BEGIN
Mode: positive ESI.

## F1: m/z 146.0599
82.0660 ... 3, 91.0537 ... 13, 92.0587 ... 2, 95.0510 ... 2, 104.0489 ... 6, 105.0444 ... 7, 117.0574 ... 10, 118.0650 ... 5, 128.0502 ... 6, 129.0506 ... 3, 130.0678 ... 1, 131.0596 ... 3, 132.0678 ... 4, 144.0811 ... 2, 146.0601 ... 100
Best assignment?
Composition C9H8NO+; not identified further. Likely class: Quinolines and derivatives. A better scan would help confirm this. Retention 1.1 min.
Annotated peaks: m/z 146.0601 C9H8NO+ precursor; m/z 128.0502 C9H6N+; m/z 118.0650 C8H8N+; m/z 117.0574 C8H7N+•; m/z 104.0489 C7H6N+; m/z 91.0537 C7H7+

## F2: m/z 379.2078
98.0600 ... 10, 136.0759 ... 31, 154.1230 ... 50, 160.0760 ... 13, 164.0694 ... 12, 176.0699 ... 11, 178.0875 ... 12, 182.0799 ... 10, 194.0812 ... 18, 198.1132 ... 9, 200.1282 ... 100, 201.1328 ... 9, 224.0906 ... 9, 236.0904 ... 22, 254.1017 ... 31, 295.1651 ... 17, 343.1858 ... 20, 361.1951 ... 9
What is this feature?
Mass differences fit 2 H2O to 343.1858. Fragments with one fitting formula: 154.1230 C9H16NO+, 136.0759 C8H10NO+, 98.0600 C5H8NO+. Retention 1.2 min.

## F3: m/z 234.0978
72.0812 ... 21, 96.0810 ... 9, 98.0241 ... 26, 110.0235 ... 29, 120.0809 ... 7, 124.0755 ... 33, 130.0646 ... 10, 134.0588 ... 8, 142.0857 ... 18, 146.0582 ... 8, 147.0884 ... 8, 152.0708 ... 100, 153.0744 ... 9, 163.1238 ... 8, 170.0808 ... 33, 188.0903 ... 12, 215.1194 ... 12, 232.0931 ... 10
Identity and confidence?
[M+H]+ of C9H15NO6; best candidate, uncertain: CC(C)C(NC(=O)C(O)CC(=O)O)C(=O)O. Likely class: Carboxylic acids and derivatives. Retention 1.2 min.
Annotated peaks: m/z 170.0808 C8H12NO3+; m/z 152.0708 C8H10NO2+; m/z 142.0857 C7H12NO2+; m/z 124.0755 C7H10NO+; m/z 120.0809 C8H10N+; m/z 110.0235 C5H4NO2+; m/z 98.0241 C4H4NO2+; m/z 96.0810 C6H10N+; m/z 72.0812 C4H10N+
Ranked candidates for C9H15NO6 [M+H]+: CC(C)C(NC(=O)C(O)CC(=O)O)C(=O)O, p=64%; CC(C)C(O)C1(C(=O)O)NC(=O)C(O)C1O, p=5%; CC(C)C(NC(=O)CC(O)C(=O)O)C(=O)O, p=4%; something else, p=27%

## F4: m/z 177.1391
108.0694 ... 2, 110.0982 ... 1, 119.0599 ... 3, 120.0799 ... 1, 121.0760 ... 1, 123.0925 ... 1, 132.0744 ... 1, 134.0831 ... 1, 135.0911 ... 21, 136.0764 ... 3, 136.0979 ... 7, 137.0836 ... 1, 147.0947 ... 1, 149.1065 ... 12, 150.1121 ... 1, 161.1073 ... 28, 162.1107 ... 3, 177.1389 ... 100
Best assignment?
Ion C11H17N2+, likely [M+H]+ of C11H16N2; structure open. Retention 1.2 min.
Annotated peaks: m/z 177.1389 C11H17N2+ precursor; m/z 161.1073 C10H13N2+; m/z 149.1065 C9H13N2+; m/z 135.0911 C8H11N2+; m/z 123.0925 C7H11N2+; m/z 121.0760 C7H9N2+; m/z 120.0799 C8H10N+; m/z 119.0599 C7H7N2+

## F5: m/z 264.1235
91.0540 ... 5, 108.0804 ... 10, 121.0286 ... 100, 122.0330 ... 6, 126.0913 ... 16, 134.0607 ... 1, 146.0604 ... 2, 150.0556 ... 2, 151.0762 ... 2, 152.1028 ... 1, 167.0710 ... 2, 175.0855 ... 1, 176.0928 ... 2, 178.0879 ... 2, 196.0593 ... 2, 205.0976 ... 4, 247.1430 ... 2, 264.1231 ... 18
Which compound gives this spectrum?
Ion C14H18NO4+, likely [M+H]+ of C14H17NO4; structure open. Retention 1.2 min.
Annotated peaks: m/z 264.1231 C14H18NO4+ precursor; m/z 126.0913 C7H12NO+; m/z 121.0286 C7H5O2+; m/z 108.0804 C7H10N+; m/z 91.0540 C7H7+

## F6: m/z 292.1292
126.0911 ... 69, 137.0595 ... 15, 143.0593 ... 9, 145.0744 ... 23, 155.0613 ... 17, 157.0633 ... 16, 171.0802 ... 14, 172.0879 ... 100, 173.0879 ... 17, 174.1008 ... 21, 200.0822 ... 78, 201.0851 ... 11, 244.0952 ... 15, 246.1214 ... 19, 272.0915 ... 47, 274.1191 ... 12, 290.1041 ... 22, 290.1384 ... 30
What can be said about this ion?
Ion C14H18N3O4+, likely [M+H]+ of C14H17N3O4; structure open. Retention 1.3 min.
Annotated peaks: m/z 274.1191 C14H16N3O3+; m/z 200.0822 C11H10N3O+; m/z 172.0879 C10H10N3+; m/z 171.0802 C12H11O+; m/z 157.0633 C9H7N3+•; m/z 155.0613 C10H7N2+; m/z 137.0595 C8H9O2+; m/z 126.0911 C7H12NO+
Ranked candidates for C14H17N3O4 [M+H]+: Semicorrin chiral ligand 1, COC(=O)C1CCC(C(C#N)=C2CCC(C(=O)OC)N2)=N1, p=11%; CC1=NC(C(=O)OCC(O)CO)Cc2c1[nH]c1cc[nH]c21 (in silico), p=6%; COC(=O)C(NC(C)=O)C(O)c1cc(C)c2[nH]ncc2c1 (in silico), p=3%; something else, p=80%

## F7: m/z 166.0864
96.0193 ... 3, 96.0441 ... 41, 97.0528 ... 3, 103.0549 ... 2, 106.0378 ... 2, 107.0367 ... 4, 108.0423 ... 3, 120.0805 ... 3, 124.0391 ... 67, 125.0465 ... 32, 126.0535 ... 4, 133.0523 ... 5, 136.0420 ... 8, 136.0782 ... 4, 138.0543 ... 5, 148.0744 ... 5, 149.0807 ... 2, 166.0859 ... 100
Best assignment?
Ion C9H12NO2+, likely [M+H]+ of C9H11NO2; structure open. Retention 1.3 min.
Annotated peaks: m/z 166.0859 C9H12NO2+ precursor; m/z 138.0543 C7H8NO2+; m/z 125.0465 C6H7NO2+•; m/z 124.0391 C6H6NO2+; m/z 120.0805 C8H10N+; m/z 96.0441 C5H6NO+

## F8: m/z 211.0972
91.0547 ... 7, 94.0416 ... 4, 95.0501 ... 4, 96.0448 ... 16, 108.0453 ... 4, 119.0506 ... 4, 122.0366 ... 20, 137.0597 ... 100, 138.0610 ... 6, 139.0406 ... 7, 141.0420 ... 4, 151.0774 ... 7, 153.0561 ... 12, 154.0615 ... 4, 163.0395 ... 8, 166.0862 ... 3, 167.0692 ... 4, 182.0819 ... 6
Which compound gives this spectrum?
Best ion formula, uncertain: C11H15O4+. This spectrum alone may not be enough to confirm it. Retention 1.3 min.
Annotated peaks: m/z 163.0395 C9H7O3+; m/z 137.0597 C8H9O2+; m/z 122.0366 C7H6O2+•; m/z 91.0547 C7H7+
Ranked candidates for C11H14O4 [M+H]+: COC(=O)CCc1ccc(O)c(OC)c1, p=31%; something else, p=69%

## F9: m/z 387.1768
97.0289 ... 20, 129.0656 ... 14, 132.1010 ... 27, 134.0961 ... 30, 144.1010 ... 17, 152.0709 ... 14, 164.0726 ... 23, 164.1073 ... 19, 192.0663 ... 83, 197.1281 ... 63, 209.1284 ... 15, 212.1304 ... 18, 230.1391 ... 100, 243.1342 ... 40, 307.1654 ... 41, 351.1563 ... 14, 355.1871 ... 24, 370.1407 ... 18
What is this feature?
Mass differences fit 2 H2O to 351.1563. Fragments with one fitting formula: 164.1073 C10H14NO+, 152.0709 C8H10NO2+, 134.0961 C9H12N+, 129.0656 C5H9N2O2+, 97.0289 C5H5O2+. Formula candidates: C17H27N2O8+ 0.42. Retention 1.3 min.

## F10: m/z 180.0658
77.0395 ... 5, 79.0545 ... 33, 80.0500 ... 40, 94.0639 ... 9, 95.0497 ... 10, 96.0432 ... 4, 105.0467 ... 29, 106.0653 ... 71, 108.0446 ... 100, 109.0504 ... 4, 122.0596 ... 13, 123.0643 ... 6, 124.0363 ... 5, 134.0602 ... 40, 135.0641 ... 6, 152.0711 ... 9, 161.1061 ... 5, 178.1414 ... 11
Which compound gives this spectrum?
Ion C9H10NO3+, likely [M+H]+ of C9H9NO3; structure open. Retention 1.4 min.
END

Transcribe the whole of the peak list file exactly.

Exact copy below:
Mode: positive ESI.

## F1: m/z 146.0599
82.0660 ... 3, 91.0537 ... 13, 92.0587 ... 2, 95.0510 ... 2, 104.0489 ... 6, 105.0444 ... 7, 117.0574 ... 10, 118.0650 ... 5, 128.0502 ... 6, 129.0506 ... 3, 130.0678 ... 1, 131.0596 ... 3, 132.0678 ... 4, 144.0811 ... 2, 146.0601 ... 100
Best assignment?
Composition C9H8NO+; not identified further. Likely class: Quinolines and derivatives. A better scan would help confirm this. Retention 1.1 min.
Annotated peaks: m/z 146.0601 C9H8NO+ precursor; m/z 128.0502 C9H6N+; m/z 118.0650 C8H8N+; m/z 117.0574 C8H7N+•; m/z 104.0489 C7H6N+; m/z 91.0537 C7H7+

## F2: m/z 379.2078
98.0600 ... 10, 136.0759 ... 31, 154.1230 ... 50, 160.0760 ... 13, 164.0694 ... 12, 176.0699 ... 11, 178.0875 ... 12, 182.0799 ... 10, 194.0812 ... 18, 198.1132 ... 9, 200.1282 ... 100, 201.1328 ... 9, 224.0906 ... 9, 236.0904 ... 22, 254.1017 ... 31, 295.1651 ... 17, 343.1858 ... 20, 361.1951 ... 9
What is this feature?
Mass differences fit 2 H2O to 343.1858. Fragments with one fitting formula: 154.1230 C9H16NO+, 136.0759 C8H10NO+, 98.0600 C5H8NO+. Retention 1.2 min.

## F3: m/z 234.0978
72.0812 ... 21, 96.0810 ... 9, 98.0241 ... 26, 110.0235 ... 29, 120.0809 ... 7, 124.0755 ... 33, 130.0646 ... 10, 134.0588 ... 8, 142.0857 ... 18, 146.0582 ... 8, 147.0884 ... 8, 152.0708 ... 100, 153.0744 ... 9, 163.1238 ... 8, 170.0808 ... 33, 188.0903 ... 12, 215.1194 ... 12, 232.0931 ... 10
Identity and confidence?
[M+H]+ of C9H15NO6; best candidate, uncertain: CC(C)C(NC(=O)C(O)CC(=O)O)C(=O)O. Likely class: Carboxylic acids and derivatives. Retention 1.2 min.
Annotated peaks: m/z 170.0808 C8H12NO3+; m/z 152.0708 C8H10NO2+; m/z 142.0857 C7H12NO2+; m/z 124.0755 C7H10NO+; m/z 120.0809 C8H10N+; m/z 110.0235 C5H4NO2+; m/z 98.0241 C4H4NO2+; m/z 96.0810 C6H10N+; m/z 72.0812 C4H10N+
Ranked candidates for C9H15NO6 [M+H]+: CC(C)C(NC(=O)C(O)CC(=O)O)C(=O)O, p=64%; CC(C)C(O)C1(C(=O)O)NC(=O)C(O)C1O, p=5%; CC(C)C(NC(=O)CC(O)C(=O)O)C(=O)O, p=4%; something else, p=27%

## F4: m/z 177.1391
108.0694 ... 2, 110.0982 ... 1, 119.0599 ... 3, 120.0799 ... 1, 121.0760 ... 1, 123.0925 ... 1, 132.0744 ... 1, 134.0831 ... 1, 135.0911 ... 21, 136.0764 ... 3, 136.0979 ... 7, 137.0836 ... 1, 147.0947 ... 1, 149.1065 ... 12, 150.1121 ... 1, 161.1073 ... 28, 162.1107 ... 3, 177.1389 ... 100
Best assignment?
Ion C11H17N2+, likely [M+H]+ of C11H16N2; structure open. Retention 1.2 min.
Annotated peaks: m/z 177.1389 C11H17N2+ precursor; m/z 161.1073 C10H13N2+; m/z 149.1065 C9H13N2+; m/z 135.0911 C8H11N2+; m/z 123.0925 C7H11N2+; m/z 121.0760 C7H9N2+; m/z 120.0799 C8H10N+; m/z 119.0599 C7H7N2+

## F5: m/z 264.1235
91.0540 ... 5, 108.0804 ... 10, 121.0286 ... 100, 122.0330 ... 6, 126.0913 ... 16, 134.0607 ... 1, 146.0604 ... 2, 150.0556 ... 2, 151.0762 ... 2, 152.1028 ... 1, 167.0710 ... 2, 175.0855 ... 1, 176.0928 ... 2, 178.0879 ... 2, 196.0593 ... 2, 205.0976 ... 4, 247.1430 ... 2, 264.1231 ... 18
Which compound gives this spectrum?
Ion C14H18NO4+, likely [M+H]+ of C14H17NO4; structure open. Retention 1.2 min.
Annotated peaks: m/z 264.1231 C14H18NO4+ precursor; m/z 126.0913 C7H12NO+; m/z 121.0286 C7H5O2+; m/z 108.0804 C7H10N+; m/z 91.0540 C7H7+

## F6: m/z 292.1292
126.0911 ... 69, 137.0595 ... 15, 143.0593 ... 9, 145.0744 ... 23, 155.0613 ... 17, 157.0633 ... 16, 171.0802 ... 14, 172.0879 ... 100, 173.0879 ... 17, 174.1008 ... 21, 200.0822 ... 78, 201.0851 ... 11, 244.0952 ... 15, 246.1214 ... 19, 272.0915 ... 47, 274.1191 ... 12, 290.1041 ... 22, 290.1384 ... 30
What can be said about this ion?
Ion C14H18N3O4+, likely [M+H]+ of C14H17N3O4; structure open. Retention 1.3 min.
Annotated peaks: m/z 274.1191 C14H16N3O3+; m/z 200.0822 C11H10N3O+; m/z 172.0879 C10H10N3+; m/z 171.0802 C12H11O+; m/z 157.0633 C9H7N3+•; m/z 155.0613 C10H7N2+; m/z 137.0595 C8H9O2+; m/z 126.0911 C7H12NO+
Ranked candidates for C14H17N3O4 [M+H]+: Semicorrin chiral ligand 1, COC(=O)C1CCC(C(C#N)=C2CCC(C(=O)OC)N2)=N1, p=11%; CC1=NC(C(=O)OCC(O)CO)Cc2c1[nH]c1cc[nH]c21 (in silico), p=6%; COC(=O)C(NC(C)=O)C(O)c1cc(C)c2[nH]ncc2c1 (in silico), p=3%; something else, p=80%

## F7: m/z 166.0864
96.0193 ... 3, 96.0441 ... 41, 97.0528 ... 3, 103.0549 ... 2, 106.0378 ... 2, 107.0367 ... 4, 108.0423 ... 3, 120.0805 ... 3, 124.0391 ... 67, 125.0465 ... 32, 126.0535 ... 4, 133.0523 ... 5, 136.0420 ... 8, 136.0782 ... 4, 138.0543 ... 5, 148.0744 ... 5, 149.0807 ... 2, 166.0859 ... 100
Best assignment?
Ion C9H12NO2+, likely [M+H]+ of C9H11NO2; structure open. Retention 1.3 min.
Annotated peaks: m/z 166.0859 C9H12NO2+ precursor; m/z 138.0543 C7H8NO2+; m/z 125.0465 C6H7NO2+•; m/z 124.0391 C6H6NO2+; m/z 120.0805 C8H10N+; m/z 96.0441 C5H6NO+

## F8: m/z 211.0972
91.0547 ... 7, 94.0416 ... 4, 95.0501 ... 4, 96.0448 ... 16, 108.0453 ... 4, 119.0506 ... 4, 122.0366 ... 20, 137.0597 ... 100, 138.0610 ... 6, 139.0406 ... 7, 141.0420 ... 4, 151.0774 ... 7, 153.0561 ... 12, 154.0615 ... 4, 163.0395 ... 8, 166.0862 ... 3, 167.0692 ... 4, 182.0819 ... 6
Which compound gives this spectrum?
Best ion formula, uncertain: C11H15O4+. This spectrum alone may not be enough to confirm it. Retention 1.3 min.
Annotated peaks: m/z 163.0395 C9H7O3+; m/z 137.0597 C8H9O2+; m/z 122.0366 C7H6O2+•; m/z 91.0547 C7H7+
Ranked candidates for C11H14O4 [M+H]+: COC(=O)CCc1ccc(O)c(OC)c1, p=31%; something else, p=69%

## F9: m/z 387.1768
97.0289 ... 20, 129.0656 ... 14, 132.1010 ... 27, 134.0961 ... 30, 144.1010 ... 17, 152.0709 ... 14, 164.0726 ... 23, 164.1073 ... 19, 192.0663 ... 83, 197.1281 ... 63, 209.1284 ... 15, 212.1304 ... 18, 230.1391 ... 100, 243.1342 ... 40, 307.1654 ... 41, 351.1563 ... 14, 355.1871 ... 24, 370.1407 ... 18
What is this feature?
Mass differences fit 2 H2O to 351.1563. Fragments with one fitting formula: 164.1073 C10H14NO+, 152.0709 C8H10NO2+, 134.0961 C9H12N+, 129.0656 C5H9N2O2+, 97.0289 C5H5O2+. Formula candidates: C17H27N2O8+ 0.42. Retention 1.3 min.

## F10: m/z 180.0658
77.0395 ... 5, 79.0545 ... 33, 80.0500 ... 40, 94.0639 ... 9, 95.0497 ... 10, 96.0432 ... 4, 105.0467 ... 29, 106.0653 ... 71, 108.0446 ... 100, 109.0504 ... 4, 122.0596 ... 13, 123.0643 ... 6, 124.0363 ... 5, 134.0602 ... 40, 135.0641 ... 6, 152.0711 ... 9, 161.1061 ... 5, 178.1414 ... 11
Which compound gives this spectrum?
Ion C9H10NO3+, likely [M+H]+ of C9H9NO3; structure open. Retention 1.4 min.